Why all the fussabout the Bus? Why so much hype about a role player who ran for a career-low368 yards this season and 137 in three playoff games? Because most everyone whohas come to know the 5'11", 255-pound back as he piled up 13,662 rushingyards--the NFL's fifth-best total alltime--finds that Bettis's quest for aSuper Bowl championship resonates with them.
I met Bettis forthe first time in the spring of 1995, following his second season with the LosAngeles Rams (who were in the process of moving to St. Louis), and was taken byhow genuine, grounded and likable he was. Bettis had insisted on picking me upat the Detroit airport, and he rolled up riding shotgun in a modest sedandriven by his equally unpretentious mother, Gladys. (There was so much junk onthe floor that even then Jerome couldn't find his cellphone.) We went to thehouse he had purchased for Gladys and his father, John Jr., after signing withL.A. and that he lived in during the off-season. Between animated conversationswith his parents and his elder siblings, John III and Kim, Jerome and Idiscussed his NFL prospects, and he told me, "I worry because my runningstyle is not one that's going to enable me to play in the league for 14 or 15years. Who knows how long I'll be able to keep this up."
We sat and watchedStargate on video, and I marveled at my good fortune. Here was a star athletewho seemed neither self-absorbed nor needy; he was accommodating and engaging.After about a year I realized he was like that with everyone in the media."He is so down-to-earth and respectful of people, regardless of who theyare or what they do or how big their newspaper is," says Jarrett Bell, whohas covered the NFL for USA Today since 1993. "When I visit with him, whatstarts as an interview inevitably becomes a conversation." Not surprisinglyBettis, whose Bus Stops Here foundation works to improve the quality of lifefor troubled and underprivileged children, last July became the first recipientof the Good Guy Award from the Pro Football Writers of America.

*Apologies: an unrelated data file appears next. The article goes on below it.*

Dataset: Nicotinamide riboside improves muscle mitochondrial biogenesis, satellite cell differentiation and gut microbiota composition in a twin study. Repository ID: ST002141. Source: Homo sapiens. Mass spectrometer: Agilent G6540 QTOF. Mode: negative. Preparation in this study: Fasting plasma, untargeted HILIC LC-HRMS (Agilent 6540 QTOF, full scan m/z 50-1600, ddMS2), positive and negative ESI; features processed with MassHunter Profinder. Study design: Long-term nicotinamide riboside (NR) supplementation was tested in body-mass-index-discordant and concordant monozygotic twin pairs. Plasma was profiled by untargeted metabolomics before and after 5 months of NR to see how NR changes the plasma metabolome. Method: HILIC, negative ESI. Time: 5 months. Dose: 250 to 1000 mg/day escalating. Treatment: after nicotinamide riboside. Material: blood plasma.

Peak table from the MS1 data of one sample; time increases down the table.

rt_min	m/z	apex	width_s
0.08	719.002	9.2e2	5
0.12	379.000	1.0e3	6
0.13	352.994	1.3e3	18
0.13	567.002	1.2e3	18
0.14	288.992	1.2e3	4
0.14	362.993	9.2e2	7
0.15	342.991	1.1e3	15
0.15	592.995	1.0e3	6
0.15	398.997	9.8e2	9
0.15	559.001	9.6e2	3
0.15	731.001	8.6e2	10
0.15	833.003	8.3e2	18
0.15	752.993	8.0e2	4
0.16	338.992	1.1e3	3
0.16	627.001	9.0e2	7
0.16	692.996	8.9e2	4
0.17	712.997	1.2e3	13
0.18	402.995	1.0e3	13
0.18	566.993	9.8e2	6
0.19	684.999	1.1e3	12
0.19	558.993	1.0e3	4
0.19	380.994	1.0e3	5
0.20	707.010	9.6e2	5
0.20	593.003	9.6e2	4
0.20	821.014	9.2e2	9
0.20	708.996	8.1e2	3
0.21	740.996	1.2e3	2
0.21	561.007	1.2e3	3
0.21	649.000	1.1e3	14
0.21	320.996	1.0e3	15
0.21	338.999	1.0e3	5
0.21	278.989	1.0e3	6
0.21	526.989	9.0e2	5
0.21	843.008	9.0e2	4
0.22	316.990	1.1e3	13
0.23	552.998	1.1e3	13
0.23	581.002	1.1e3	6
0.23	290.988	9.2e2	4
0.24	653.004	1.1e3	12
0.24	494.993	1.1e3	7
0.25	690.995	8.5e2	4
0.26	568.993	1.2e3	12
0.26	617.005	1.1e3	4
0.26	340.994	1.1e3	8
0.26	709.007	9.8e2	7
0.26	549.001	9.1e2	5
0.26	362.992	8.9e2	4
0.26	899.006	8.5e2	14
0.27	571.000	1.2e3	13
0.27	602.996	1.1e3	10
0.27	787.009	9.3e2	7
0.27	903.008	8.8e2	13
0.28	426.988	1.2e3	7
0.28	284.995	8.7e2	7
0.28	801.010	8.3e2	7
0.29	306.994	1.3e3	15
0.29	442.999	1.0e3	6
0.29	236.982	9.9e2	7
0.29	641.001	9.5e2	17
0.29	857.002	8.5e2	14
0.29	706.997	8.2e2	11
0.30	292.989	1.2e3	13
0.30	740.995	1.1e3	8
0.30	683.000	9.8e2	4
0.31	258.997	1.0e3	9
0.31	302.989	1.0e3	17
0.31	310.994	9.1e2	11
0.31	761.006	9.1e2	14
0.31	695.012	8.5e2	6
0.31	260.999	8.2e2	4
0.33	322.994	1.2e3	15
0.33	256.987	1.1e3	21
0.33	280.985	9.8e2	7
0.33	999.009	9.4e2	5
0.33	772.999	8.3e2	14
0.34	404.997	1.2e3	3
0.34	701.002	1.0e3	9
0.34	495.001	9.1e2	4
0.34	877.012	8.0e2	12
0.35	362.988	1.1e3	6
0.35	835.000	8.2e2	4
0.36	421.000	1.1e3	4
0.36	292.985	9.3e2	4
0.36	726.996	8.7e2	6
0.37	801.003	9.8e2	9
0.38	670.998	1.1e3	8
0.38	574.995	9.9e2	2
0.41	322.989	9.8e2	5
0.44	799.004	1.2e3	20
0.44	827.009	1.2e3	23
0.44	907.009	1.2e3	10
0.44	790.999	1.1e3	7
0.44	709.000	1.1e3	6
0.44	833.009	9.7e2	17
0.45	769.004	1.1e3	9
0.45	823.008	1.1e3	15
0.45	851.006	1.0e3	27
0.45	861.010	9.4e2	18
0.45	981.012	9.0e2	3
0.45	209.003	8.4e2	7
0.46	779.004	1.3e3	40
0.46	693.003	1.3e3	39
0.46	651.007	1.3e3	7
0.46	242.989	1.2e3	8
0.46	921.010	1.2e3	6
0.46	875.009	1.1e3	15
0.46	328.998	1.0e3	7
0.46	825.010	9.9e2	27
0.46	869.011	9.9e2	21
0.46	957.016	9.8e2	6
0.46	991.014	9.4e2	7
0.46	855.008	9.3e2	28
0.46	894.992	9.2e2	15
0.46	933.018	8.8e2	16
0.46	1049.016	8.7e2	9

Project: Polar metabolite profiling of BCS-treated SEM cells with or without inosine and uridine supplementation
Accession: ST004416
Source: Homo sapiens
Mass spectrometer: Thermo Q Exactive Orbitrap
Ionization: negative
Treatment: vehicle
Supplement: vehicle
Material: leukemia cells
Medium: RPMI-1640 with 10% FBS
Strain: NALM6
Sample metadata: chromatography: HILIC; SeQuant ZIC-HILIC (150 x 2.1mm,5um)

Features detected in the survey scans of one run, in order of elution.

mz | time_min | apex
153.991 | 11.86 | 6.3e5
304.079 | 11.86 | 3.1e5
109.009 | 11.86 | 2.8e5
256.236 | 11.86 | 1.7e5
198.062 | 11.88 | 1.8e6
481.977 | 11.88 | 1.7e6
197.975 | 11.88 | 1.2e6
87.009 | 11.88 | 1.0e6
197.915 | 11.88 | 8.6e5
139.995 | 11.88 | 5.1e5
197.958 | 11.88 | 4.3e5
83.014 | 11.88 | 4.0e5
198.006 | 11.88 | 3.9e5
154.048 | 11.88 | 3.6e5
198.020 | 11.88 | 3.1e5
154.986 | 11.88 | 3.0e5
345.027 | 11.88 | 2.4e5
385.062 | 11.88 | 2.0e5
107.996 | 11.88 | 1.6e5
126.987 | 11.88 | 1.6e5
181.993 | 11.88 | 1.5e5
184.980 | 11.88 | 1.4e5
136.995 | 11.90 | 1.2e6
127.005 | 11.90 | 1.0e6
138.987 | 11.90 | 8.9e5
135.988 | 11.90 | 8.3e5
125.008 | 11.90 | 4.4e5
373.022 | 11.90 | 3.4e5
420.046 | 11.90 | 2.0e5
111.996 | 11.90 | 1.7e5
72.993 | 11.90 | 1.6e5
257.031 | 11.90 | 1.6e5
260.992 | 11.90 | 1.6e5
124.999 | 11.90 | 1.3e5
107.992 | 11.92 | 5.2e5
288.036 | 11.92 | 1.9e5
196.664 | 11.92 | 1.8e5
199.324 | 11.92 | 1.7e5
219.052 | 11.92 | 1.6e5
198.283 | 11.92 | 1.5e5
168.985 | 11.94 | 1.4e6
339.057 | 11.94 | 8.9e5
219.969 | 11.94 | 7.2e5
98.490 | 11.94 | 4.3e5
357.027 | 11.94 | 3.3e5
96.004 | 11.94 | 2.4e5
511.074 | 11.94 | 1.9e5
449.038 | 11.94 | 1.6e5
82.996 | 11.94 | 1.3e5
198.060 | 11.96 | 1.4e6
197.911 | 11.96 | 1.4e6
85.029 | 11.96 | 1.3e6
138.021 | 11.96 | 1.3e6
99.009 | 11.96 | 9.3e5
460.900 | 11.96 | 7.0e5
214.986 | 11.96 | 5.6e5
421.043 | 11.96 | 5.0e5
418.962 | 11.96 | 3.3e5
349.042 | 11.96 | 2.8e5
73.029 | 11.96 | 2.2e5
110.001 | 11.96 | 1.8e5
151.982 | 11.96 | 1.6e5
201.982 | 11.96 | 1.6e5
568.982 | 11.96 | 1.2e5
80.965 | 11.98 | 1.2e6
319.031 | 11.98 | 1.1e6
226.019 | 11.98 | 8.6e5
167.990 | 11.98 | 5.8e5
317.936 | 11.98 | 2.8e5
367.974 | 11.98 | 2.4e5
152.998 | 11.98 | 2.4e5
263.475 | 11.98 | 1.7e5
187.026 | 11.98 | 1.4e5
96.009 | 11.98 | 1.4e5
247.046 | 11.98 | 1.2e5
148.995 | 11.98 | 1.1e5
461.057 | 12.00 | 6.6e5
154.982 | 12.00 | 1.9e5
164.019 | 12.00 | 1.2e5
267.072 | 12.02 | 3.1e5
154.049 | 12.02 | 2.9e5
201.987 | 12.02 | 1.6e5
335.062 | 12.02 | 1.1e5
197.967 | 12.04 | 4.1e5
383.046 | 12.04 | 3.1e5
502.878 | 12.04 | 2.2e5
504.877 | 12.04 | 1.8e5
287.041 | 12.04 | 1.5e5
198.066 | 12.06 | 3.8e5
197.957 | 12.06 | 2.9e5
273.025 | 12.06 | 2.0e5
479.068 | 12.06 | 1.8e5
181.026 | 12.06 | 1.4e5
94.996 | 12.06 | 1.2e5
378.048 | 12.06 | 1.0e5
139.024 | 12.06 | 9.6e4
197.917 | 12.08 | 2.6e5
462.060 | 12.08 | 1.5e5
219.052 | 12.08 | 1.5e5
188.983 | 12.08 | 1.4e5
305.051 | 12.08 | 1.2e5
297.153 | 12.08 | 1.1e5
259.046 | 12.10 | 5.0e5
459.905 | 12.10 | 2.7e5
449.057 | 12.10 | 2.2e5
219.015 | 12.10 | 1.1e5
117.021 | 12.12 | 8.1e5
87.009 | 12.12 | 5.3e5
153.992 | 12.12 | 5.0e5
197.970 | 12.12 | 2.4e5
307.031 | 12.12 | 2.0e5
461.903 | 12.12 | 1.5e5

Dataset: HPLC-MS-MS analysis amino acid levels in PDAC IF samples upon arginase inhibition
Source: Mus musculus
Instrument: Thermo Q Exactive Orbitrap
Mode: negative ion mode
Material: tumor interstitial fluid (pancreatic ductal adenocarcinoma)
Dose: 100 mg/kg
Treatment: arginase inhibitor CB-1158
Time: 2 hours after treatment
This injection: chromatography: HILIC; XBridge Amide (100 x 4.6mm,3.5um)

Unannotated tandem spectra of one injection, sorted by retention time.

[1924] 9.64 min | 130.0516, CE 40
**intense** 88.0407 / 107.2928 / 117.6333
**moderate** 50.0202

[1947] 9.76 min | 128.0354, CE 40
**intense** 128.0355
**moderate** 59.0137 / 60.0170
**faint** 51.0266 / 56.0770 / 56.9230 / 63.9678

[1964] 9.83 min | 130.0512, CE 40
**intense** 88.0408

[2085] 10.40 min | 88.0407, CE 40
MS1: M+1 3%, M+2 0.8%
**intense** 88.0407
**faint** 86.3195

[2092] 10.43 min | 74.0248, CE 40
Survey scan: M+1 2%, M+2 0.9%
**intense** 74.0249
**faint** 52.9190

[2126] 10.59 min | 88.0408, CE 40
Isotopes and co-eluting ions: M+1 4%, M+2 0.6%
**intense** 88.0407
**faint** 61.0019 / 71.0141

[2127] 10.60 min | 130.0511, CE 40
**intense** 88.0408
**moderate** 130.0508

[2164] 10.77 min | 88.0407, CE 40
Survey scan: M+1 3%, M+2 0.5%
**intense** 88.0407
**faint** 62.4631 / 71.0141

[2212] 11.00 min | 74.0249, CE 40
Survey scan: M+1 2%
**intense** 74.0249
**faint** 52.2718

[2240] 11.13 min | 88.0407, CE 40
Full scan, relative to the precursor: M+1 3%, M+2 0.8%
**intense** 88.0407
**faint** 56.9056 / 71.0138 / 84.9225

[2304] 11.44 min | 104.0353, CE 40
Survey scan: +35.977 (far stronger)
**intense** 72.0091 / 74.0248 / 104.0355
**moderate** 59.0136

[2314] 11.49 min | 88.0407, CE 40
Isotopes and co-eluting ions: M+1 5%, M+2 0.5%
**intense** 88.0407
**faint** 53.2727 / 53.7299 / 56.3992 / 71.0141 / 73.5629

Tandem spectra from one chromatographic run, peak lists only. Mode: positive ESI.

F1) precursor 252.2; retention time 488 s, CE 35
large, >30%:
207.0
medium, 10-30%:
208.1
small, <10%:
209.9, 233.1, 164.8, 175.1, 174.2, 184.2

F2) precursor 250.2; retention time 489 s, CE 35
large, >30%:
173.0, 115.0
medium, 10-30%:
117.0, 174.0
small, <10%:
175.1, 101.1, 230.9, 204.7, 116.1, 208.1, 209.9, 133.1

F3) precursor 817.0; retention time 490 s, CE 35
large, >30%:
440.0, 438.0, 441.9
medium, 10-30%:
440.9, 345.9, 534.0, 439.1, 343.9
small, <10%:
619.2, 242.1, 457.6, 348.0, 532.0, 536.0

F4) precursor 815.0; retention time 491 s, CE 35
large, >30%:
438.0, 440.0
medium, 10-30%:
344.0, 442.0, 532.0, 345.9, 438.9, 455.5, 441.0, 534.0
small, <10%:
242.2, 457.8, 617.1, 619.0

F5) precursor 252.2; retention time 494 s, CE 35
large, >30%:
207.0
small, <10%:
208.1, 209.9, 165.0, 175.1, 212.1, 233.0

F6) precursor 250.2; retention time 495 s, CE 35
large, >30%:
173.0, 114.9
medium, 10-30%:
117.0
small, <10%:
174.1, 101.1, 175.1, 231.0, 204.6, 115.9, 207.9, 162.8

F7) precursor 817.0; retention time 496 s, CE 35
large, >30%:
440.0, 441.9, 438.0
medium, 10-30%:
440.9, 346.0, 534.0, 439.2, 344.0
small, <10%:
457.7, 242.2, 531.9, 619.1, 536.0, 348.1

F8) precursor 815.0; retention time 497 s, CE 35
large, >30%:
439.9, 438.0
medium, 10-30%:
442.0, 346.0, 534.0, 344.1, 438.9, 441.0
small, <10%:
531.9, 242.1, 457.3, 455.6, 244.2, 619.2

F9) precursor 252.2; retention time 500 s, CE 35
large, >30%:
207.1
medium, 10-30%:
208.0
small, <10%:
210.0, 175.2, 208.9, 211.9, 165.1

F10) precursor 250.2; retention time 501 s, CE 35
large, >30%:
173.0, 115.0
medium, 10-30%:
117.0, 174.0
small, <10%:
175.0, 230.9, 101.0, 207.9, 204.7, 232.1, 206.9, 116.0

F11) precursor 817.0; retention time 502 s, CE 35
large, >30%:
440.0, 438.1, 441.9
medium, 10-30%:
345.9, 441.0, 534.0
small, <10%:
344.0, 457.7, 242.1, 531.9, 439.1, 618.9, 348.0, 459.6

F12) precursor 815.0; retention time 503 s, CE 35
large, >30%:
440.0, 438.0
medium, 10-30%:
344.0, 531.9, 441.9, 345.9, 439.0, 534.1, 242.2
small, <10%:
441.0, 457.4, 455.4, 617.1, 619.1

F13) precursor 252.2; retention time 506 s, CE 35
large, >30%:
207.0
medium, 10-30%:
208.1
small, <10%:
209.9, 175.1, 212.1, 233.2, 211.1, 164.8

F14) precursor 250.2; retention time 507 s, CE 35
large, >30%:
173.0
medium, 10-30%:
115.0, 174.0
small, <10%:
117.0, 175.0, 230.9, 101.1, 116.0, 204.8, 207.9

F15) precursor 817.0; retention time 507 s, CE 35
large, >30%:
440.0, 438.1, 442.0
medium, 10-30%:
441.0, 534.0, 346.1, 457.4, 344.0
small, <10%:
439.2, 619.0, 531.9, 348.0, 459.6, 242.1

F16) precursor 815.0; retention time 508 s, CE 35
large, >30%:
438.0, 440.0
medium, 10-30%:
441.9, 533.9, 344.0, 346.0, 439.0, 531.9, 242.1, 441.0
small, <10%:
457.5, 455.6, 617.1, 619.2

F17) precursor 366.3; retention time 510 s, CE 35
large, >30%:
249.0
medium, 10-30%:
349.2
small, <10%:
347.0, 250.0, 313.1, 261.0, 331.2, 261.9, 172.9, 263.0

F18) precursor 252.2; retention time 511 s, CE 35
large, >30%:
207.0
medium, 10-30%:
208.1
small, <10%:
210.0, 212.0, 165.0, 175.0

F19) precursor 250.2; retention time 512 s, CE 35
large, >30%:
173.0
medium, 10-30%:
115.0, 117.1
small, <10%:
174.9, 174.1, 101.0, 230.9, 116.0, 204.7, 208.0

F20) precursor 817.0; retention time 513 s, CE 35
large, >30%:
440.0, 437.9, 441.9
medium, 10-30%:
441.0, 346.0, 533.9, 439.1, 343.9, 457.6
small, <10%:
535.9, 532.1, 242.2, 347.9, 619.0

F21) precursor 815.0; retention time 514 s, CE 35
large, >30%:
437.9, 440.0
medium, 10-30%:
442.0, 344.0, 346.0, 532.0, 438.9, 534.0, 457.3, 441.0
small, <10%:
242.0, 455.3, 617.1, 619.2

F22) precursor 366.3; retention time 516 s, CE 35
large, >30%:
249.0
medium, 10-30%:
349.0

It's hard tobelieve now that in April 1996, following a contract dispute with the Rams thatspurred talk in St. Louis that his career was on the downslide and he wasbecoming a bad influence in the locker room, Bettis, who had rushed for just637 yards in 1995, was shipped to Pittsburgh for second- and fourth-round draftpicks. (The Rams, amazingly, drafted troublesome Nebraska running back LawrencePhillips to replace him.) "Getting traded is a humbling experience,"Bettis says, "because no matter what you tell yourself--'I didn't want tobe there, anyway'--there's a team that didn't want you. Going through that keptme from getting caught up in my early success."
Based on hisexperience with the Rams, Bettis, who'd left Notre Dame after his juniorseason, felt so uncertain about his NFL future that he returned to South Bendin the spring of '96 to take undergraduate business classes. However, Bettisquickly became, in the eyes of Pittsburgh coach Bill Cowher, the symbol ofSteelers football. "The running style he brings to a team is something thathits close to me," Cowher says. "He exemplifies what I think a footballteam should be--he brings a toughness, an identity, and, of course, he is theconsummate pro."